ROCKFORD, Mich -- Hundreds packed in to a Courtland Township planning commission meeting Thursday night to "prevent the pit" with commissioners ultimately voting to recommend to deny the special use permit request submitted by Sable Developing Inc.
The meeting was moved to East Rockford Middle School to accommodate the larger crowd. More than two dozen people over a two hour time-frame spoke out against the proposed mining operation plan.
No one spoke in favor of the plan. An online petition against the operation has already received more than 1,500 signatures.
“You’re going to tell me I’m going to have a 50-100 foot pit next to my house," questioned one speaker. "I will not be able to let my children outside, my foundation is going to track. This is too much, he cannot do this to these families and this community."
Neighbors living near the area told FOX 17 earlier this month they wouldn't have bought their homes built by Sable Developing if they'd known this was going to happen because they don't want a work zone in their backyards.
John Bitely, president of Sable, addressed the township's planning and zoning commission to discuss a newly revised 'scaled back' plan that was submitted at the 11th hour. Bitely apologized for angering the residents, adding the operation would cause a "short window of inconvenience" but it would be for the "good of the community."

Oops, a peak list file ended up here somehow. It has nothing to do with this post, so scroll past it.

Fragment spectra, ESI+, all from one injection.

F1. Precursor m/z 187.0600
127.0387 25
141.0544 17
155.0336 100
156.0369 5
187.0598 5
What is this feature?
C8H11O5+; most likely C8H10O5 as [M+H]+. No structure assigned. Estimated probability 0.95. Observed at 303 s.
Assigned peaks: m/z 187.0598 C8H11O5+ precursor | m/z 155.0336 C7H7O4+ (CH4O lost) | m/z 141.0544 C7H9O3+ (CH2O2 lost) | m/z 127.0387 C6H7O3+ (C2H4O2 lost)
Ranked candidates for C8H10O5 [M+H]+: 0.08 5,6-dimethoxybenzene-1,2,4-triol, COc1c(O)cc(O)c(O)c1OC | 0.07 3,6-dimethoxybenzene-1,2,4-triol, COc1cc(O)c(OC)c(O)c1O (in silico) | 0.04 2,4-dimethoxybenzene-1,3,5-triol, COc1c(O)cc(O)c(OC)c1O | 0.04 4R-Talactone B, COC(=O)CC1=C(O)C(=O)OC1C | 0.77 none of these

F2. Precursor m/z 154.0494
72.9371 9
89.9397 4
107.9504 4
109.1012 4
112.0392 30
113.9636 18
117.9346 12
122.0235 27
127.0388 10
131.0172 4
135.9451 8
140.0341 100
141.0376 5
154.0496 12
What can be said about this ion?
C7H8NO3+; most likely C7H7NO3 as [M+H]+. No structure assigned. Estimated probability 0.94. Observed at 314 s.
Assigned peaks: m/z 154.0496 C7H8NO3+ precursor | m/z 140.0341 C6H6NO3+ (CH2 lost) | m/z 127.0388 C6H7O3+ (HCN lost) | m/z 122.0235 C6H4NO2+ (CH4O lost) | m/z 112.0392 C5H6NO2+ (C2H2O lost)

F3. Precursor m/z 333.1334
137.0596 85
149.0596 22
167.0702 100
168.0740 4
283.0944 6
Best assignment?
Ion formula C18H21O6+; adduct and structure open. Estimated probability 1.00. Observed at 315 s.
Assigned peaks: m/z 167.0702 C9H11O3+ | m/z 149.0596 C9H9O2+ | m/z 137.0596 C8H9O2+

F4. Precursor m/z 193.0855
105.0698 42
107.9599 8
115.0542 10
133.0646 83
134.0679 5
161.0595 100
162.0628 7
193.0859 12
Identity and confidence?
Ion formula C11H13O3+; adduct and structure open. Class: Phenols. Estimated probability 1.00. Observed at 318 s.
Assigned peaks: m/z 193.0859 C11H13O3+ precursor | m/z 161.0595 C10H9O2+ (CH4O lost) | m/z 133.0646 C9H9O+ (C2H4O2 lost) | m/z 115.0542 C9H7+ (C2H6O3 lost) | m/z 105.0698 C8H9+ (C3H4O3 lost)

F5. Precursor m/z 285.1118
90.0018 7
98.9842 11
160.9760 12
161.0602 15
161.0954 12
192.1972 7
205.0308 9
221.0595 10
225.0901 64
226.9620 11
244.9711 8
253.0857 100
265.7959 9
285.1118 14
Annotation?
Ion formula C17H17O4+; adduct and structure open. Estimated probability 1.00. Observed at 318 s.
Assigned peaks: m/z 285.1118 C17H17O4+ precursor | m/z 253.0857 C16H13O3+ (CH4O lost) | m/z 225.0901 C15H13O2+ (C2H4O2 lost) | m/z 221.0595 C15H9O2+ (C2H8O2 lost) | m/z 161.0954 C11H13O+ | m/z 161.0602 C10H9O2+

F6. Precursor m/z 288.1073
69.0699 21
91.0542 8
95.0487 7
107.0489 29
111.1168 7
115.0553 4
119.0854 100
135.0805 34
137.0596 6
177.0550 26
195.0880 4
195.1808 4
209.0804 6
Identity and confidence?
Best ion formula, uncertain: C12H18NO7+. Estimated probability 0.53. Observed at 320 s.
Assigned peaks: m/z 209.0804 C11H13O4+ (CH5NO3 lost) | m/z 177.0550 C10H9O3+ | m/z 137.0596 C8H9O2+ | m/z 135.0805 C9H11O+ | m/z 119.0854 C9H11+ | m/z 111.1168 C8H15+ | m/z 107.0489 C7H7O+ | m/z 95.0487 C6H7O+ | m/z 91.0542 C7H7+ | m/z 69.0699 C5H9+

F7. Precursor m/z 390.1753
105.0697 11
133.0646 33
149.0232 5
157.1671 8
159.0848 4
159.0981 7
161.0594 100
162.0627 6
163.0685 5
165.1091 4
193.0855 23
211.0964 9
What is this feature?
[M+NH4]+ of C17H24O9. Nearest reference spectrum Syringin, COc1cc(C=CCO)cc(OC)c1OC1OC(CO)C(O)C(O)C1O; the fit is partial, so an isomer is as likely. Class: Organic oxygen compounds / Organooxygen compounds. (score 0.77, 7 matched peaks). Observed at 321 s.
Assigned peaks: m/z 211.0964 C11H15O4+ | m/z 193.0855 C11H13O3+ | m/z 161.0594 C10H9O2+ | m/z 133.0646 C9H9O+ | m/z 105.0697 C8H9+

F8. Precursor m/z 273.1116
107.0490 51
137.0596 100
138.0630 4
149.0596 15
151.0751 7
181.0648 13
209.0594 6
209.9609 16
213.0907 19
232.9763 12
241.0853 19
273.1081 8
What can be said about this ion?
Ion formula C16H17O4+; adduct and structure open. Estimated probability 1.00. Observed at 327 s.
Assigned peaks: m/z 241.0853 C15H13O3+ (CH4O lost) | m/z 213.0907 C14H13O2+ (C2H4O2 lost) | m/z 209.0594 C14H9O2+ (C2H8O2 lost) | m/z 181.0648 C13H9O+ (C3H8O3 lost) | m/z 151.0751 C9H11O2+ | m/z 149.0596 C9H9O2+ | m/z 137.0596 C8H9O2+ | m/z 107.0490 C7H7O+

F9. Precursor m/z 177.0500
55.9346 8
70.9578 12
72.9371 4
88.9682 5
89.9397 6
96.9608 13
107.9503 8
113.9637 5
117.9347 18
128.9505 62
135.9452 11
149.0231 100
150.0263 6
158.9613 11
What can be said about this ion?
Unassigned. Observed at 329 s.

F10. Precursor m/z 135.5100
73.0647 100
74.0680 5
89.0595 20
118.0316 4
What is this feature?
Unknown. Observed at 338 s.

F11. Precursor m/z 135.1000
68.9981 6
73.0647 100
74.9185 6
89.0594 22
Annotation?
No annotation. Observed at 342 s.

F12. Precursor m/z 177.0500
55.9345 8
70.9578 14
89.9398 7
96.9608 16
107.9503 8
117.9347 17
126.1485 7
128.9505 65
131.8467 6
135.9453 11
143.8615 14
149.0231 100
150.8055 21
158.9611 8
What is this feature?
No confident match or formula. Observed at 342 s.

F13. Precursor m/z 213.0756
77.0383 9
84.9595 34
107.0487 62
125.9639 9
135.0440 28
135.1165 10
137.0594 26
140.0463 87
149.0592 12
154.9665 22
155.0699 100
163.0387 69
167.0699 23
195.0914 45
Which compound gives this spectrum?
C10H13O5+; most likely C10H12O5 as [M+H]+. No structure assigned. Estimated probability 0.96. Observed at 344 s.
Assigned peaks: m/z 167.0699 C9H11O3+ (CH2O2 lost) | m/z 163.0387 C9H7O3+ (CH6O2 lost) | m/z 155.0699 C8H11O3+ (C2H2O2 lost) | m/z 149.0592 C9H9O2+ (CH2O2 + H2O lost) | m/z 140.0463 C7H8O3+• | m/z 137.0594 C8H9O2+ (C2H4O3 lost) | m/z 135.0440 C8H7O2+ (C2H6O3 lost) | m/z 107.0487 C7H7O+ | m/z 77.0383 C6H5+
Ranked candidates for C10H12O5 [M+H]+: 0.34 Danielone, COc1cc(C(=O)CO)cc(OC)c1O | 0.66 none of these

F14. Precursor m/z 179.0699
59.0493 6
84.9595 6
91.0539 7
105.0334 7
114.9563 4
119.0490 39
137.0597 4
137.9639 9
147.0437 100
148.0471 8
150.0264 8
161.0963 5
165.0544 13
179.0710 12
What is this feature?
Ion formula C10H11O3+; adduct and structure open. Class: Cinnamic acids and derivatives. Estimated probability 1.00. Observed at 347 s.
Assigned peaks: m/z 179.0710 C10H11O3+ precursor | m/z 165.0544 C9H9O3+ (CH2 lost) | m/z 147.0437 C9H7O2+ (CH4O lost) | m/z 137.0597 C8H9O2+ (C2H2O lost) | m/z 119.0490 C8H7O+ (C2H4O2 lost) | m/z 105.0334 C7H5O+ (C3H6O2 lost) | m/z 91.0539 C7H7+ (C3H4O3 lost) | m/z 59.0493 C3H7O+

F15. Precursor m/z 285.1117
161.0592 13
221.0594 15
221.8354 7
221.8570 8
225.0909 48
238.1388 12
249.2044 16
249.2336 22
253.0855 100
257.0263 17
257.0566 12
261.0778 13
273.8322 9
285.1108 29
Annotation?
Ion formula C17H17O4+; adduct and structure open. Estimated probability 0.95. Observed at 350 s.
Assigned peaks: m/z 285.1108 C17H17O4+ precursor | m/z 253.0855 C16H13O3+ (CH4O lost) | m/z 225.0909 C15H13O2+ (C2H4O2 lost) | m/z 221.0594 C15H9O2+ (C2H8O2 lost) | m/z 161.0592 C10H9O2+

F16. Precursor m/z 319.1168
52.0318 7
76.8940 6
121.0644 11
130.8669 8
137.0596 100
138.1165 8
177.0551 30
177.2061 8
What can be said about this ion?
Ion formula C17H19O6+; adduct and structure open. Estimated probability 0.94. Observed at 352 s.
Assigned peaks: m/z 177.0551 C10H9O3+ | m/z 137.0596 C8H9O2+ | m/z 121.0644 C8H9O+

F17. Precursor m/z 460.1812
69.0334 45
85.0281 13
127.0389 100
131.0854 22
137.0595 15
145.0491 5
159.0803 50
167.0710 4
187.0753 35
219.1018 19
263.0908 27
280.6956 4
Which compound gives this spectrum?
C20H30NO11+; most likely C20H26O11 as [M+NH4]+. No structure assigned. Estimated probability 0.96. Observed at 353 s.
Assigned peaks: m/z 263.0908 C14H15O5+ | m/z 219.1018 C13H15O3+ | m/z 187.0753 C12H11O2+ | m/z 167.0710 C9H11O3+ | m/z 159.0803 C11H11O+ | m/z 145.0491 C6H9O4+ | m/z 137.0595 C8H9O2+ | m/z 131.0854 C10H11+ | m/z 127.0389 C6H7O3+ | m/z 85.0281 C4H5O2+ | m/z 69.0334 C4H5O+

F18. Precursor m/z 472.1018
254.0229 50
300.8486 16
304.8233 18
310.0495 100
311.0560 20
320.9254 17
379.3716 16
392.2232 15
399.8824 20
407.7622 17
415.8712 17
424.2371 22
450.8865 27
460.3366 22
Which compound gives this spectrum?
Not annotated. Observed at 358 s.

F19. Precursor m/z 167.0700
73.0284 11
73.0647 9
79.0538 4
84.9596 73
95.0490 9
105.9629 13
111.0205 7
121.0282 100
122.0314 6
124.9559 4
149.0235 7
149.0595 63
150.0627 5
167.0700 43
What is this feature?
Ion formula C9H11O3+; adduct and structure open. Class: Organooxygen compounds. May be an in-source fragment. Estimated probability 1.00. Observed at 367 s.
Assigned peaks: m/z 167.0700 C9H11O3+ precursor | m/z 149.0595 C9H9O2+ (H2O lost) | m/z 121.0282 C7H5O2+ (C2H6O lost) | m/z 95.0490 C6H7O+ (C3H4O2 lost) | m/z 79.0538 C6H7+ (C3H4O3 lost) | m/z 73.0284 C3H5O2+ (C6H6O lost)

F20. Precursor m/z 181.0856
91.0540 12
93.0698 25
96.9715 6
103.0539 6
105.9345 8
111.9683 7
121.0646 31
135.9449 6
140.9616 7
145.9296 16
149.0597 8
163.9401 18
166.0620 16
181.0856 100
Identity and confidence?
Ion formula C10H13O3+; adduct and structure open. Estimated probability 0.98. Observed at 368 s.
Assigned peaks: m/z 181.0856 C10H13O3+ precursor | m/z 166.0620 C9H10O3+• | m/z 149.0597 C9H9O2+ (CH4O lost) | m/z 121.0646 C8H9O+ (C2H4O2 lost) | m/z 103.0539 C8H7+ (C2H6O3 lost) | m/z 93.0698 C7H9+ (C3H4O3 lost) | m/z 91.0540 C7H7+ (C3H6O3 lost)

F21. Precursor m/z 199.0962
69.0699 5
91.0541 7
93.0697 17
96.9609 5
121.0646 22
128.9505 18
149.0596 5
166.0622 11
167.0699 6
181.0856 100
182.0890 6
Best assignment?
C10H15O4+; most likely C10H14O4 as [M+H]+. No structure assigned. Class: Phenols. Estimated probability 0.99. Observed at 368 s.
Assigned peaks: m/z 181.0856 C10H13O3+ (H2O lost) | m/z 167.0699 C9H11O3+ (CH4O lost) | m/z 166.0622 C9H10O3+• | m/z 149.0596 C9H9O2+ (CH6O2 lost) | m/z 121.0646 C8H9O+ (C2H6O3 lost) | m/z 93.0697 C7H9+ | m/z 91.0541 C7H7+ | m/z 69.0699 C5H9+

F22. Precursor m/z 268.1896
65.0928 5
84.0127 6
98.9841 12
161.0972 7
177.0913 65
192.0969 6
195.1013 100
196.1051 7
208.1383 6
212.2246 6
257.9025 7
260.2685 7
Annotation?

“Nobody wants development or extractions in their backyard," he told FOX 17 following the meeting. "But when you’re developing property and providing for the community and bringing resources to the neighborhood, it’s often an unpopular job."
The scaled back proposal included just four acres of land, requiring just four months of mining as opposed to the several years made in the initial proposal.
Sable Developing began mining sand in the neighborhood near 11 Mile Road and Shaner months ago before the township found out and issued a stop-work order because Bitely didn't have the required permits.
The development company told FOX 17 earlier this month it had discovered a certain type of sand in the area that was not previously known to be readily available in the area. Sable said the sand could be used for other properties or even for treating roads in the winter.
Bitely told commissioners he didn't realize he would operating outside of the required ordinances, which received audible sarcastic laughter from the audience.
“He does this to people he sold homes to and you’re considering letting him continue to do business in our township," questioned one woman who spoke during Thursday's meeting.
Christopher Bergeron, with "Prevent the Pit" said he's prepared for a continued fight from Sable Developing. The group hired Grand Rapids-based law firm Kuiper Orlebeke and has set up a legal defense fund that is now taking donations.
“These developers will go back, will dust themselves off and try to figure out another way to come at it," Bergeron told FOX 17 following the meeting. "There’s a lot of money out there just in that one field.”
The planning and zoning commission's recommendation now goes to the township board for a vote.